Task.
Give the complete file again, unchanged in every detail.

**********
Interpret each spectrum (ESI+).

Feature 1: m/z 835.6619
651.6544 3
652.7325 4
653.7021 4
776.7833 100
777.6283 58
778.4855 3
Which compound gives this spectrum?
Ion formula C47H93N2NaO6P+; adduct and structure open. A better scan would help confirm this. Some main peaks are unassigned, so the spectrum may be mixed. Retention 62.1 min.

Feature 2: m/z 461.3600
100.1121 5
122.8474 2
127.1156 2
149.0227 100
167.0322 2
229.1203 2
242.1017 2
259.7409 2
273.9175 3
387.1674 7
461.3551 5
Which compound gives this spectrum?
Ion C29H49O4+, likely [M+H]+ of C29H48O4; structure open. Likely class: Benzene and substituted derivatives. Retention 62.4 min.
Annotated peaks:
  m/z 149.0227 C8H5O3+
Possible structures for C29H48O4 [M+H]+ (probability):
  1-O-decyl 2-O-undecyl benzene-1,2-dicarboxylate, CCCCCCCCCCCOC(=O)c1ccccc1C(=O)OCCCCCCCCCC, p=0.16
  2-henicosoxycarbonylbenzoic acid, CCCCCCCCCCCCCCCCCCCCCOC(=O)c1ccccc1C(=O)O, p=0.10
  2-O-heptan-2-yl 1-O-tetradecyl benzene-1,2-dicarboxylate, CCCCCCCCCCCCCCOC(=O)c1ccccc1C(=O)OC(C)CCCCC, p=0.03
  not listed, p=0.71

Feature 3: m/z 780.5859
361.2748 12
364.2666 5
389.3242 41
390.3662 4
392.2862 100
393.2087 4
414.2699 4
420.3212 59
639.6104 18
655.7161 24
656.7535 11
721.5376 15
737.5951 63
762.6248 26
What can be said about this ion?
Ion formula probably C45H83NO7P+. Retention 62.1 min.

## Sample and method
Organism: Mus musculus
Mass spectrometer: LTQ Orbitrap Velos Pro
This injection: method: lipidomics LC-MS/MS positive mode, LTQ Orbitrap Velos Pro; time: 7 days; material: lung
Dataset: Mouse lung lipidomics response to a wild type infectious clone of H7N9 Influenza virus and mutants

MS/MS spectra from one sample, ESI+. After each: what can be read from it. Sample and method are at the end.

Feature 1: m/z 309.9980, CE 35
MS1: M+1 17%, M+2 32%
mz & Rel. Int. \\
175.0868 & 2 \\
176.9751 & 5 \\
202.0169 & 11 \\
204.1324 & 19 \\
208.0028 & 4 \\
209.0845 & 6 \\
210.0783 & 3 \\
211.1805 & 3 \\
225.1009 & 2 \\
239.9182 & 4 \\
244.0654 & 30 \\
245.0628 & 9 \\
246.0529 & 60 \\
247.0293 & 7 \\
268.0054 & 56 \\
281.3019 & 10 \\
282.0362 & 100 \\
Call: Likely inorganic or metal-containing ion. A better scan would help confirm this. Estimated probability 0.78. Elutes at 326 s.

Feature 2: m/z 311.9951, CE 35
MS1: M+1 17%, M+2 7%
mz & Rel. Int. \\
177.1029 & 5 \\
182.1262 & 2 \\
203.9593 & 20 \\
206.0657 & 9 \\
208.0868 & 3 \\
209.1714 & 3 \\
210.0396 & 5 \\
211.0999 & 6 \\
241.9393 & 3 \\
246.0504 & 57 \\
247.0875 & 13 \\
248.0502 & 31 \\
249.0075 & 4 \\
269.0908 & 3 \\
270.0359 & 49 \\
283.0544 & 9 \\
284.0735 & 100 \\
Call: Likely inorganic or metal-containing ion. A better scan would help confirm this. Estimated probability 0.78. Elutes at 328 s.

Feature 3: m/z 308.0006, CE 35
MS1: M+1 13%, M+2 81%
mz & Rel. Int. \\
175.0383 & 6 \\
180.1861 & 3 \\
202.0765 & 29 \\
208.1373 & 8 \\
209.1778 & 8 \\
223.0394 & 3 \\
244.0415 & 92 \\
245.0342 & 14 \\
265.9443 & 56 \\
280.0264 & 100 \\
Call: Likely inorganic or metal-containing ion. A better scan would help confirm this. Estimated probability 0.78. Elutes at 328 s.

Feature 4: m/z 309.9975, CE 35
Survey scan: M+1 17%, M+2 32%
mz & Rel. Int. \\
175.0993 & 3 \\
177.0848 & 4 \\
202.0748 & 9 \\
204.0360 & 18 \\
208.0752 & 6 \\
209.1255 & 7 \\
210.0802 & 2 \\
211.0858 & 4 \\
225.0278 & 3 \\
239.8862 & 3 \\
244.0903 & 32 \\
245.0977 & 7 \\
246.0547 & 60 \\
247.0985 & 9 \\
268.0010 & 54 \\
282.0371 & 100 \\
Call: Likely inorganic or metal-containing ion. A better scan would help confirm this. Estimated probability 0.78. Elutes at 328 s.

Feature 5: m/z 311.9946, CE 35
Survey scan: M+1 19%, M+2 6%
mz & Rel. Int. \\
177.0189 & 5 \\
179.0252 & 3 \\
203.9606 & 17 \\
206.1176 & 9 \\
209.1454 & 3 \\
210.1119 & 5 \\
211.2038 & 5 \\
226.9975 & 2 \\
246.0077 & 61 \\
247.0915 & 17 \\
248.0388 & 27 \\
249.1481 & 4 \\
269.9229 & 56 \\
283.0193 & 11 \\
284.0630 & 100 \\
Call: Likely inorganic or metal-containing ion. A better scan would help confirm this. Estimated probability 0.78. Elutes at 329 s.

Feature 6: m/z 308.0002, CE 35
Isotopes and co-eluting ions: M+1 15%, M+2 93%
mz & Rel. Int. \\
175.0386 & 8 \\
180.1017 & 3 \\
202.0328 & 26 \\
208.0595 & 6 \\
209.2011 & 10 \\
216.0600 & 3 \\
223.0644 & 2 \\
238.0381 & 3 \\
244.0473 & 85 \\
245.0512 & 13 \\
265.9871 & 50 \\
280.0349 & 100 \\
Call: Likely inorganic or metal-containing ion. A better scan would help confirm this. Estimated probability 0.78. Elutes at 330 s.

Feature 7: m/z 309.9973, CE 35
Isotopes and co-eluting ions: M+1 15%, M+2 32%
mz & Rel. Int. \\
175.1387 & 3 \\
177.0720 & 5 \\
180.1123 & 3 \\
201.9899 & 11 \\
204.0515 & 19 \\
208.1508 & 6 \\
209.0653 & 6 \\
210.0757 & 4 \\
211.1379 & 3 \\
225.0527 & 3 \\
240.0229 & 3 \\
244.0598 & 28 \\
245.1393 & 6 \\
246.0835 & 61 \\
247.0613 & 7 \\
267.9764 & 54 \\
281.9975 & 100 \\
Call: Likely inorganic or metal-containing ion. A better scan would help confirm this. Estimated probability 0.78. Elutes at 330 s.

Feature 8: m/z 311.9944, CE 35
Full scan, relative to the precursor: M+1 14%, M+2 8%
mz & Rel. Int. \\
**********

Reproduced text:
Interpret each spectrum (ESI+).

Feature 1: m/z 835.6619
651.6544 3
652.7325 4
653.7021 4
776.7833 100
777.6283 58
778.4855 3
Which compound gives this spectrum?
Ion formula C47H93N2NaO6P+; adduct and structure open. A better scan would help confirm this. Some main peaks are unassigned, so the spectrum may be mixed. Retention 62.1 min.

Feature 2: m/z 461.3600
100.1121 5
122.8474 2
127.1156 2
149.0227 100
167.0322 2
229.1203 2
242.1017 2
259.7409 2
273.9175 3
387.1674 7
461.3551 5
Which compound gives this spectrum?
Ion C29H49O4+, likely [M+H]+ of C29H48O4; structure open. Likely class: Benzene and substituted derivatives. Retention 62.4 min.
Annotated peaks:
  m/z 149.0227 C8H5O3+
Possible structures for C29H48O4 [M+H]+ (probability):
  1-O-decyl 2-O-undecyl benzene-1,2-dicarboxylate, CCCCCCCCCCCOC(=O)c1ccccc1C(=O)OCCCCCCCCCC, p=0.16
  2-henicosoxycarbonylbenzoic acid, CCCCCCCCCCCCCCCCCCCCCOC(=O)c1ccccc1C(=O)O, p=0.10
  2-O-heptan-2-yl 1-O-tetradecyl benzene-1,2-dicarboxylate, CCCCCCCCCCCCCCOC(=O)c1ccccc1C(=O)OC(C)CCCCC, p=0.03
  not listed, p=0.71

Feature 3: m/z 780.5859
361.2748 12
364.2666 5
389.3242 41
390.3662 4
392.2862 100
393.2087 4
414.2699 4
420.3212 59
639.6104 18
655.7161 24
656.7535 11
721.5376 15
737.5951 63
762.6248 26
What can be said about this ion?
Ion formula probably C45H83NO7P+. Retention 62.1 min.

## Sample and method
Organism: Mus musculus
Mass spectrometer: LTQ Orbitrap Velos Pro
This injection: method: lipidomics LC-MS/MS positive mode, LTQ Orbitrap Velos Pro; time: 7 days; material: lung
Dataset: Mouse lung lipidomics response to a wild type infectious clone of H7N9 Influenza virus and mutants

MS/MS spectra from one sample, ESI+. After each: what can be read from it. Sample and method are at the end.

Feature 1: m/z 309.9980, CE 35
MS1: M+1 17%, M+2 32%
mz & Rel. Int. \\
175.0868 & 2 \\
176.9751 & 5 \\
202.0169 & 11 \\
204.1324 & 19 \\
208.0028 & 4 \\
209.0845 & 6 \\
210.0783 & 3 \\
211.1805 & 3 \\
225.1009 & 2 \\
239.9182 & 4 \\
244.0654 & 30 \\
245.0628 & 9 \\
246.0529 & 60 \\
247.0293 & 7 \\
268.0054 & 56 \\
281.3019 & 10 \\
282.0362 & 100 \\
Call: Likely inorganic or metal-containing ion. A better scan would help confirm this. Estimated probability 0.78. Elutes at 326 s.

Feature 2: m/z 311.9951, CE 35
MS1: M+1 17%, M+2 7%
mz & Rel. Int. \\
177.1029 & 5 \\
182.1262 & 2 \\
203.9593 & 20 \\
206.0657 & 9 \\
208.0868 & 3 \\
209.1714 & 3 \\
210.0396 & 5 \\
211.0999 & 6 \\
241.9393 & 3 \\
246.0504 & 57 \\
247.0875 & 13 \\
248.0502 & 31 \\
249.0075 & 4 \\
269.0908 & 3 \\
270.0359 & 49 \\
283.0544 & 9 \\
284.0735 & 100 \\
Call: Likely inorganic or metal-containing ion. A better scan would help confirm this. Estimated probability 0.78. Elutes at 328 s.

Feature 3: m/z 308.0006, CE 35
MS1: M+1 13%, M+2 81%
mz & Rel. Int. \\
175.0383 & 6 \\
180.1861 & 3 \\
202.0765 & 29 \\
208.1373 & 8 \\
209.1778 & 8 \\
223.0394 & 3 \\
244.0415 & 92 \\
245.0342 & 14 \\
265.9443 & 56 \\
280.0264 & 100 \\
Call: Likely inorganic or metal-containing ion. A better scan would help confirm this. Estimated probability 0.78. Elutes at 328 s.

Feature 4: m/z 309.9975, CE 35
Survey scan: M+1 17%, M+2 32%
mz & Rel. Int. \\
175.0993 & 3 \\
177.0848 & 4 \\
202.0748 & 9 \\
204.0360 & 18 \\
208.0752 & 6 \\
209.1255 & 7 \\
210.0802 & 2 \\
211.0858 & 4 \\
225.0278 & 3 \\
239.8862 & 3 \\
244.0903 & 32 \\
245.0977 & 7 \\
246.0547 & 60 \\
247.0985 & 9 \\
268.0010 & 54 \\
282.0371 & 100 \\
Call: Likely inorganic or metal-containing ion. A better scan would help confirm this. Estimated probability 0.78. Elutes at 328 s.

Feature 5: m/z 311.9946, CE 35
Survey scan: M+1 19%, M+2 6%
mz & Rel. Int. \\
177.0189 & 5 \\
179.0252 & 3 \\
203.9606 & 17 \\
206.1176 & 9 \\
209.1454 & 3 \\
210.1119 & 5 \\
211.2038 & 5 \\
226.9975 & 2 \\
246.0077 & 61 \\
247.0915 & 17 \\
248.0388 & 27 \\
249.1481 & 4 \\
269.9229 & 56 \\
283.0193 & 11 \\
284.0630 & 100 \\
Call: Likely inorganic or metal-containing ion. A better scan would help confirm this. Estimated probability 0.78. Elutes at 329 s.

Feature 6: m/z 308.0002, CE 35
Isotopes and co-eluting ions: M+1 15%, M+2 93%
mz & Rel. Int. \\
175.0386 & 8 \\
180.1017 & 3 \\
202.0328 & 26 \\
208.0595 & 6 \\
209.2011 & 10 \\
216.0600 & 3 \\
223.0644 & 2 \\
238.0381 & 3 \\
244.0473 & 85 \\
245.0512 & 13 \\
265.9871 & 50 \\
280.0349 & 100 \\
Call: Likely inorganic or metal-containing ion. A better scan would help confirm this. Estimated probability 0.78. Elutes at 330 s.

Feature 7: m/z 309.9973, CE 35
Isotopes and co-eluting ions: M+1 15%, M+2 32%
mz & Rel. Int. \\
175.1387 & 3 \\
177.0720 & 5 \\
180.1123 & 3 \\
201.9899 & 11 \\
204.0515 & 19 \\
208.1508 & 6 \\
209.0653 & 6 \\
210.0757 & 4 \\
211.1379 & 3 \\
225.0527 & 3 \\
240.0229 & 3 \\
244.0598 & 28 \\
245.1393 & 6 \\
246.0835 & 61 \\
247.0613 & 7 \\
267.9764 & 54 \\
281.9975 & 100 \\
Call: Likely inorganic or metal-containing ion. A better scan would help confirm this. Estimated probability 0.78. Elutes at 330 s.

Feature 8: m/z 311.9944, CE 35
Full scan, relative to the precursor: M+1 14%, M+2 8%
mz & Rel. Int. \\